Organizations often focus on reducing costs and increasing profitability and efficiency when designing a process. In short, it’s all about what the company can gain from the process, even to the detriment of the people who are actually going through the process.
Here are ways your processes are hurting your employees:
Treating operations like robots
We want to believe our operations are like robots. We think that technology can solve process inefficiencies and speed up and simplify operations. But technology is just a tool. It’s the people behind the processes who make things happen. It’s always the operation with the support of tech.
Introducing new technology to poor processes will only magnify the existing problems. Additionally, adding new technology without first addressing the underlying problems will only put additional pressure on people and slow things down. Before adding tech, you have to streamline your processes first. From my experience in leading companies in process improvement, companies can solve operation problems without spending money or adding new technology.
Employees wearing multiple hats
While many people love variety in their daily tasks, you don’t want your employees to wear many hats at work. While there may be talented employees who can quickly adapt to doing things outside their job description, it’s not sustainable. Doing a little bit of everything is chaos and can lead to burnout.
People want to know the specifics of their job and what they are accountable for. One of the reasons that people want to leave their jobs is they don’t know what they’re responsible for when their daily tasks consistently vary.
The discrepancy between the official process and what’s actually being done
When an account manager doesn’t do a process, or a salesperson doesn’t submit a form, it is not because they are deliberately not following the process. When asked why they do these things, people would often say they’ve always done it that way.
The problem is either there was a process that was too complex, so employees just improvised, or the process is outdated and doesn’t match the current situation. Therefore, your people have been adapting to continue getting things done despite the process rather than because of it.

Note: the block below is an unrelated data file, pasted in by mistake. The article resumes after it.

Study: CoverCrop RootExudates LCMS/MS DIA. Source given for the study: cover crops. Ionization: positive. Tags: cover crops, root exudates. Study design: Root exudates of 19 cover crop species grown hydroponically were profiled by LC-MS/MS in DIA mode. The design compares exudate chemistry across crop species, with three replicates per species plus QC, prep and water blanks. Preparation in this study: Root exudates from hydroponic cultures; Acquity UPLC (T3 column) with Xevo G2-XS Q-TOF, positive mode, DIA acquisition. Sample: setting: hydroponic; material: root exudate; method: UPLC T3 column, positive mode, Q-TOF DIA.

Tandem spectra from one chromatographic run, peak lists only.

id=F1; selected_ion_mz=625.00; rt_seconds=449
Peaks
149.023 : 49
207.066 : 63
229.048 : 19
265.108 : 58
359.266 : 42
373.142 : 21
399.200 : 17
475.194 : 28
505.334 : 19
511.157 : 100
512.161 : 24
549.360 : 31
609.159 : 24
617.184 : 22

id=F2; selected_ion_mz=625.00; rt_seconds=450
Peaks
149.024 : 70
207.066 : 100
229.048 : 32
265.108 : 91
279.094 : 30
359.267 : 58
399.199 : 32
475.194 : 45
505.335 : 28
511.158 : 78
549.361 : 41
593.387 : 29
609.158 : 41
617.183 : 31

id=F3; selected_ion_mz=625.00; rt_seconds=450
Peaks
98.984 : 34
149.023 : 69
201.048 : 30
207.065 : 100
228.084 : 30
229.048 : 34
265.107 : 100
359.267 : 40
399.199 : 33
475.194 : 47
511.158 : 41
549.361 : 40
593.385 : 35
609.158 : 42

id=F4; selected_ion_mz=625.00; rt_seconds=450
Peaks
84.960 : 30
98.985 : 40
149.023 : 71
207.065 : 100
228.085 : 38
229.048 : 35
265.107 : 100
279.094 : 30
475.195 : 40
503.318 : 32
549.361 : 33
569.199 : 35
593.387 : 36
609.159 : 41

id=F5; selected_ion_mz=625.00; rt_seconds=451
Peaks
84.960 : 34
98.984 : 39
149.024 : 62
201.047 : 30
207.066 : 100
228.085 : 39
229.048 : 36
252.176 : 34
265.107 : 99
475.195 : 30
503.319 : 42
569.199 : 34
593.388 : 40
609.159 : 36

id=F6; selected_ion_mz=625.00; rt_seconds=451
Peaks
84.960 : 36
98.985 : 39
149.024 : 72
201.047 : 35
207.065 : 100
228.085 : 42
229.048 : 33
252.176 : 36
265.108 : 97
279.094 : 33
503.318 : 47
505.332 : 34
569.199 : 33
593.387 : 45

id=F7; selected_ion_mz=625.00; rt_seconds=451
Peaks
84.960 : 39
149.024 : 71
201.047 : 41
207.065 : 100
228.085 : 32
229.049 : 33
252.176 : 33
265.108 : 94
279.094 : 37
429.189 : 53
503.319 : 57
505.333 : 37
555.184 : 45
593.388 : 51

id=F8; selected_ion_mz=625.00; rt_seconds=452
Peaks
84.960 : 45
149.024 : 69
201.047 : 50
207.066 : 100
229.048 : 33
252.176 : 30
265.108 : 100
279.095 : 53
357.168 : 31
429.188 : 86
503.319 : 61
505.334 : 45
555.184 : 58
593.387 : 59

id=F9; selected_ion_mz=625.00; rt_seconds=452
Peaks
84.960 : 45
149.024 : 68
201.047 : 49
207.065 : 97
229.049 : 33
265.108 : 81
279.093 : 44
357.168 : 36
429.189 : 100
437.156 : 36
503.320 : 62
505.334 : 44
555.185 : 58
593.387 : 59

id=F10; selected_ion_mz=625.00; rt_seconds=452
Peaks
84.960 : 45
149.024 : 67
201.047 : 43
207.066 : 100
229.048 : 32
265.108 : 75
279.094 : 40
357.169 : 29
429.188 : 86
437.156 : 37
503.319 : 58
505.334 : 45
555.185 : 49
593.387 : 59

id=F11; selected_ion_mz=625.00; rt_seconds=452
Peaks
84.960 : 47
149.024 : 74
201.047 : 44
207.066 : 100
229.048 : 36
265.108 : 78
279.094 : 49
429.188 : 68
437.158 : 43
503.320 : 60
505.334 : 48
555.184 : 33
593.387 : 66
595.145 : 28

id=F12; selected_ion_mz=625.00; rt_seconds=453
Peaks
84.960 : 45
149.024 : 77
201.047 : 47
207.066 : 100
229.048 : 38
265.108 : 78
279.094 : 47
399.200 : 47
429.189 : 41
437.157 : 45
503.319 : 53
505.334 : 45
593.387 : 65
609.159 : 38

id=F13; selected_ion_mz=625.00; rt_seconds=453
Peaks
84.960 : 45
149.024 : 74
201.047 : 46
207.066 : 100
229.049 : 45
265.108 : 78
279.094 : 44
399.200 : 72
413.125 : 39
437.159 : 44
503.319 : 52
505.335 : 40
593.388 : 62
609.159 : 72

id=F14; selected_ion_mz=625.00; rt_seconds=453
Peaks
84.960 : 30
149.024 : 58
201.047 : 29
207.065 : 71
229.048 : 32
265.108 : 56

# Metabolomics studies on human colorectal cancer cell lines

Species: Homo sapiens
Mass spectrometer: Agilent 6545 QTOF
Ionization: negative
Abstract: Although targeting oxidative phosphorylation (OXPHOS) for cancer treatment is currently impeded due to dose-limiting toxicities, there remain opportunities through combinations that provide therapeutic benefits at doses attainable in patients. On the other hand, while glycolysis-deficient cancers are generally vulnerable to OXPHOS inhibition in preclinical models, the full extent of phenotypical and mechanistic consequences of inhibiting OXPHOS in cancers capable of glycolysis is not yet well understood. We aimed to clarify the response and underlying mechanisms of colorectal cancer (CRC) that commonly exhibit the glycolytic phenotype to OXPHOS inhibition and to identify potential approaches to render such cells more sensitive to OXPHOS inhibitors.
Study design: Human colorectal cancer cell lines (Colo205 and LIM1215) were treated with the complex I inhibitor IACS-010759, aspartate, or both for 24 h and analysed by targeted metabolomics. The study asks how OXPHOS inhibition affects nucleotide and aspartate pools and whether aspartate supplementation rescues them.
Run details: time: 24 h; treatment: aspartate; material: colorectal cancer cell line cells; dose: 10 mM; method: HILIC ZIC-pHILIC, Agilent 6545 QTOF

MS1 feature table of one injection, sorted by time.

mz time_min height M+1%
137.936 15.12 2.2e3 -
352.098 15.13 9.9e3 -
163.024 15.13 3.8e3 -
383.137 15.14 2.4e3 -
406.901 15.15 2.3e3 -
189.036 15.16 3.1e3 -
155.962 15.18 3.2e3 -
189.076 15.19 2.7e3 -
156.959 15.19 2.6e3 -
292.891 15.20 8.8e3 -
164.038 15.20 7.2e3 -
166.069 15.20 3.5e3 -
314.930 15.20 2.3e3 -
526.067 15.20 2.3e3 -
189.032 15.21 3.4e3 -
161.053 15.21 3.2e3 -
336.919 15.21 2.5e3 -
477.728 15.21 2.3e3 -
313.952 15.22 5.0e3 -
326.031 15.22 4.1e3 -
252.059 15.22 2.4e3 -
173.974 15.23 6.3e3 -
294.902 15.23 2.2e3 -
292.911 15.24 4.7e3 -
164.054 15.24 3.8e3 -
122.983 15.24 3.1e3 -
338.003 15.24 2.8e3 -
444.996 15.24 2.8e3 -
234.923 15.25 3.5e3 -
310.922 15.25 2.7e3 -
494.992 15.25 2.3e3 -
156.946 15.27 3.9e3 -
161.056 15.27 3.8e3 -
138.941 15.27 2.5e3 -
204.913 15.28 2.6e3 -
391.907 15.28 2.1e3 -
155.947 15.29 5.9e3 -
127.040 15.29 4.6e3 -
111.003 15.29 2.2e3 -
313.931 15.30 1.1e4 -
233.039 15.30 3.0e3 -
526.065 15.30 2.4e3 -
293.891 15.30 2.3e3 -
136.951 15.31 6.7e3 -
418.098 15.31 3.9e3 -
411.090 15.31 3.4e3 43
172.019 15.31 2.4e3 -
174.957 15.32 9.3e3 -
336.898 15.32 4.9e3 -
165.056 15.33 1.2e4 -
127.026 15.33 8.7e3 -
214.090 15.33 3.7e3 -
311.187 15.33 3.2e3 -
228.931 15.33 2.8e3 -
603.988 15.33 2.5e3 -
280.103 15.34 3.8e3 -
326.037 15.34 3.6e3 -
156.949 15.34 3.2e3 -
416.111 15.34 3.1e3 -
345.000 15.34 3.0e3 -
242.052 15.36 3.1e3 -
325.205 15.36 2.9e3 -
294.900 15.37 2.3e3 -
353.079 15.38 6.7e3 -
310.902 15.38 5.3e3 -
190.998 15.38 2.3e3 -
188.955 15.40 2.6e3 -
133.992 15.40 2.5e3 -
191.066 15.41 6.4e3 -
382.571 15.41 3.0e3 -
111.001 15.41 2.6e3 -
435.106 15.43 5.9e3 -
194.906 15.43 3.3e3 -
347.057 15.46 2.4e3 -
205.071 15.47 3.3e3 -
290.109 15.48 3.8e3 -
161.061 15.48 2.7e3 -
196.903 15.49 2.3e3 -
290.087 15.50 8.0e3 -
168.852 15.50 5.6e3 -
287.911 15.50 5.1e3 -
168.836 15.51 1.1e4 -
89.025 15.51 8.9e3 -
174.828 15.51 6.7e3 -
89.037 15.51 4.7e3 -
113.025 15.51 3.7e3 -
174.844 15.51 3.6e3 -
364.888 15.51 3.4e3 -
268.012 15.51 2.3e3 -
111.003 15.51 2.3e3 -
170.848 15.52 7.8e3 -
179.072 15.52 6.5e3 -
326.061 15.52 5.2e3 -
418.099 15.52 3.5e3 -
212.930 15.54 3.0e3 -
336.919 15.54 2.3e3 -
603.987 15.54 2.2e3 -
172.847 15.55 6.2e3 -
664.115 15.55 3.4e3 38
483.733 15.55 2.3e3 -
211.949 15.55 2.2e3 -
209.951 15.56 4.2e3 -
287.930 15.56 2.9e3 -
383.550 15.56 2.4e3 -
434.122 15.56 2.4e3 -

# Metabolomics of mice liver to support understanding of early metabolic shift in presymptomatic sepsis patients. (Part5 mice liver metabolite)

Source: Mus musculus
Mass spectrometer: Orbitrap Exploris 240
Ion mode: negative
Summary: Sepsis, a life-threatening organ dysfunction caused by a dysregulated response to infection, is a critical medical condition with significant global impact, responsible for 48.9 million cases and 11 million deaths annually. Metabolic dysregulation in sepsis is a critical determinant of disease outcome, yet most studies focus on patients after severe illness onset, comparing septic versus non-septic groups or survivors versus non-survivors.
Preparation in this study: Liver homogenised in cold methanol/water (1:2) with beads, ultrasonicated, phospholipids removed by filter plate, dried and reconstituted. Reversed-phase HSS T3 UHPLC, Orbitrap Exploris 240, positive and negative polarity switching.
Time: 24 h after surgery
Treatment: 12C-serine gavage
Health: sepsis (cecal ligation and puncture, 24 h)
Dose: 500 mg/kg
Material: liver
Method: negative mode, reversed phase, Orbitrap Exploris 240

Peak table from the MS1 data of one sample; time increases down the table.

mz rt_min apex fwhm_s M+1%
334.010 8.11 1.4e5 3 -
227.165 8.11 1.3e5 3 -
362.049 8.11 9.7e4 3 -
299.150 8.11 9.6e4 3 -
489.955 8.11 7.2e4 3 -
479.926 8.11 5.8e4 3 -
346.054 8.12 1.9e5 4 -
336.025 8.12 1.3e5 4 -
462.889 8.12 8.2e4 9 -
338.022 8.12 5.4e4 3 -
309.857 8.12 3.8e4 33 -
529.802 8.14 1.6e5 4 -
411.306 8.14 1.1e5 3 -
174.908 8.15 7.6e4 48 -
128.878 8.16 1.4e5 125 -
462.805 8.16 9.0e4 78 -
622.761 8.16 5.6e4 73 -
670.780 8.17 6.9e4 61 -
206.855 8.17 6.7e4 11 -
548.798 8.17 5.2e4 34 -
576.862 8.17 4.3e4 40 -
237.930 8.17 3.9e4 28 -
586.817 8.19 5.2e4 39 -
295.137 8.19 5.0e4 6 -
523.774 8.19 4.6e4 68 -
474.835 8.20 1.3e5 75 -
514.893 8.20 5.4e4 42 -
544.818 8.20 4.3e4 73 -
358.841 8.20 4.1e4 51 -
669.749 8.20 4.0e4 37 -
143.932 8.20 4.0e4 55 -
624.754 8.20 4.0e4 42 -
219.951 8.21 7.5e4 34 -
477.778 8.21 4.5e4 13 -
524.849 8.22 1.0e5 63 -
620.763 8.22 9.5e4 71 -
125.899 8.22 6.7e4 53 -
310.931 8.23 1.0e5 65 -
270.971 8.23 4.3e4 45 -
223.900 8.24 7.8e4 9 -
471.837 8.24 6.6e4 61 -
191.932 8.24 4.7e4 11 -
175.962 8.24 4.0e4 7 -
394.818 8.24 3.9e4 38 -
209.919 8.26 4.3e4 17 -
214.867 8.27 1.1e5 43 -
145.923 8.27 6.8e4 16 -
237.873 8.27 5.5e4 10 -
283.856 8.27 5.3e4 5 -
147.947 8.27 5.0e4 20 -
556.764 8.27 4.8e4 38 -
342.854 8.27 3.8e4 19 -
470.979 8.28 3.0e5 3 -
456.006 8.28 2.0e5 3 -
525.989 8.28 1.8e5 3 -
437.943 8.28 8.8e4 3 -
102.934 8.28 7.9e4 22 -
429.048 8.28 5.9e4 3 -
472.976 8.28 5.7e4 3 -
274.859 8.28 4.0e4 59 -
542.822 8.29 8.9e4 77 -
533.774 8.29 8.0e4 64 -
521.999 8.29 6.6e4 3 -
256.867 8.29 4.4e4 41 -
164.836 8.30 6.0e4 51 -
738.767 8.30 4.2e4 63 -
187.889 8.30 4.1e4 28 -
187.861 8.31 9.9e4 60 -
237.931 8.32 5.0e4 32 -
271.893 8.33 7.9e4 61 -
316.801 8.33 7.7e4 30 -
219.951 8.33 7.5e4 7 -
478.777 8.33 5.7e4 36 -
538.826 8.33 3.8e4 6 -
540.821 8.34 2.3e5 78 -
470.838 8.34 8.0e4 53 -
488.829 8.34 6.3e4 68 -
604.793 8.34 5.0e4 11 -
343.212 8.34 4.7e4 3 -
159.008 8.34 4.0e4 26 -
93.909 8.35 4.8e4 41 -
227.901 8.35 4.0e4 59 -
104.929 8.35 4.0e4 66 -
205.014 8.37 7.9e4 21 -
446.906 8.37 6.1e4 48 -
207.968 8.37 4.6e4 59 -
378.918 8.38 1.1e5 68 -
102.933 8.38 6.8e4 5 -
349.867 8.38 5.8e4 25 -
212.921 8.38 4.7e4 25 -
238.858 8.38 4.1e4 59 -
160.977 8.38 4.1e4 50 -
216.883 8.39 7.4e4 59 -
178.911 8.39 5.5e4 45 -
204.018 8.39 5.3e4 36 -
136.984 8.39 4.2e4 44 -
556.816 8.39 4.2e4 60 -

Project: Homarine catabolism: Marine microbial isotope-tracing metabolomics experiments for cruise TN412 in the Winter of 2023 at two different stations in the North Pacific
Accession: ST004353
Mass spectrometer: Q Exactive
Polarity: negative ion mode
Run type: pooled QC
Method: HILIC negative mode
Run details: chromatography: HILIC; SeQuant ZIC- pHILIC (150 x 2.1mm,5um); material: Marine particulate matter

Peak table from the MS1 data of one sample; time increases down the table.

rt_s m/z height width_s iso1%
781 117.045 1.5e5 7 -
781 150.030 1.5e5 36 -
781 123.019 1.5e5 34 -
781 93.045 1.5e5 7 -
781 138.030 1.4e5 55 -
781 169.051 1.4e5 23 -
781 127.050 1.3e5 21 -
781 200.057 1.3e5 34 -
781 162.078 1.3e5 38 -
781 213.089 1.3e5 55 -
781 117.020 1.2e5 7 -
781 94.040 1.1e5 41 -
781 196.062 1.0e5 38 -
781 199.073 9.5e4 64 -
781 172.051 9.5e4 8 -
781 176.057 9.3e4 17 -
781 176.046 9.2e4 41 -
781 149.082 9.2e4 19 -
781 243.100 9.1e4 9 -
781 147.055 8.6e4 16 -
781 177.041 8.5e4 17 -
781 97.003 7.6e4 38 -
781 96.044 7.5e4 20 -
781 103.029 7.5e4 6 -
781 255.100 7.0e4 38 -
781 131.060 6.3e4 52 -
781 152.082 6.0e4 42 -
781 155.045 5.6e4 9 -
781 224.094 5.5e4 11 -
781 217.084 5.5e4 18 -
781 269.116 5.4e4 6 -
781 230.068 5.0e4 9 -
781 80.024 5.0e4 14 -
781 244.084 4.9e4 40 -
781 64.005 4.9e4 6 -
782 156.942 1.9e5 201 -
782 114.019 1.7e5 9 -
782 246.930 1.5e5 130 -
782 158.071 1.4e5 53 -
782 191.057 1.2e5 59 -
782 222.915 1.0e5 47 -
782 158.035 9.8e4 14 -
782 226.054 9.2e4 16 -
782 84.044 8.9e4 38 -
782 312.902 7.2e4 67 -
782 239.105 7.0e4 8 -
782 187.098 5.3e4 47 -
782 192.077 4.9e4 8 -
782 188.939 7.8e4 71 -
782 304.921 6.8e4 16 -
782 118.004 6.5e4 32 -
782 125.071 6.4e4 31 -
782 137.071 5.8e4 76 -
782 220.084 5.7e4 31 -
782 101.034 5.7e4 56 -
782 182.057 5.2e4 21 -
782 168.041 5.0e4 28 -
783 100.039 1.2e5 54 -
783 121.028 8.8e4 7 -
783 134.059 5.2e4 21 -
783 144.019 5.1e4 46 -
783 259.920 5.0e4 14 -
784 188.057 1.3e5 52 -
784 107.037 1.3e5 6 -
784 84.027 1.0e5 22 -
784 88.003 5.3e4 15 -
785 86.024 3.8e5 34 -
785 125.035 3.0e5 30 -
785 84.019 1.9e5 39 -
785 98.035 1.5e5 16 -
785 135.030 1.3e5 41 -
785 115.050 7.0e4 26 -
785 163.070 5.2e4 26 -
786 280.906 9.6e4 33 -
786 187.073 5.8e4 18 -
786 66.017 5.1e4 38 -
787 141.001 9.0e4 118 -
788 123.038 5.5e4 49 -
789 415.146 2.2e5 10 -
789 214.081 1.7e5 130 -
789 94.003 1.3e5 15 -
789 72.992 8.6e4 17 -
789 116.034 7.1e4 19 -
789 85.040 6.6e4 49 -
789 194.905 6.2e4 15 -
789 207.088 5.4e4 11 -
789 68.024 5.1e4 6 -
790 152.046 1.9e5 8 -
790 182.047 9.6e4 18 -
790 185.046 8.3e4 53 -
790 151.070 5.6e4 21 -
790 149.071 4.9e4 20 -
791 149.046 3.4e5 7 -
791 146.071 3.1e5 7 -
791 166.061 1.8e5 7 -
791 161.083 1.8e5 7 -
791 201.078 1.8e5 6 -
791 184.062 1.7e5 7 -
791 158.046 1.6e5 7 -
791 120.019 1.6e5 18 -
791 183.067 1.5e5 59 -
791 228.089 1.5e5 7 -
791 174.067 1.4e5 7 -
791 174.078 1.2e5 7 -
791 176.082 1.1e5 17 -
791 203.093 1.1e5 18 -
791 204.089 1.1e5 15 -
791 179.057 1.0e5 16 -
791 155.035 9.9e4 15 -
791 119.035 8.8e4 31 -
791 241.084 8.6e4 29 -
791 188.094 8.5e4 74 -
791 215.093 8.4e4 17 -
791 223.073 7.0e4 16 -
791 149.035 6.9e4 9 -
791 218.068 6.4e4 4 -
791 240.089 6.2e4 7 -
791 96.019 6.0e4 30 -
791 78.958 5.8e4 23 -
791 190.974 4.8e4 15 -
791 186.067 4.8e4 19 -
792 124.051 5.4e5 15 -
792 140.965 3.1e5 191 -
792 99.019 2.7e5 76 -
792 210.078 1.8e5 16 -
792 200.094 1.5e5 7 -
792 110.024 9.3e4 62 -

Another possibility is that your people probably don’t know an official process even exists. It can be due to a problem in the onboarding process or poor training. When there is a variety of ways to do one task it can cause confusion, duplication of work, and even conflict.
Complex processes that affect employee performance
Does your company have processes that make employees jump through all sorts of hoops before they can get their work done?
People are forced to put their job on hold because they have no choice but to wait for several other tasks to be completed for them to move forward with a project. These complex processes that can affect performance can lead to frustration and are one of the reasons your employees go home and complain about their jobs.
It’s not possible to build strong processes without people. As I always say, a beautiful and well-designed process starts with how you improve the lives of the person going through the process itself.
How you build your organizational processes can make all the difference in whether your employees love or hate their jobs. Design processes that make them feel valued and excited to get to work. Processes that set your employees up to succeed in what they do.
In love and respect,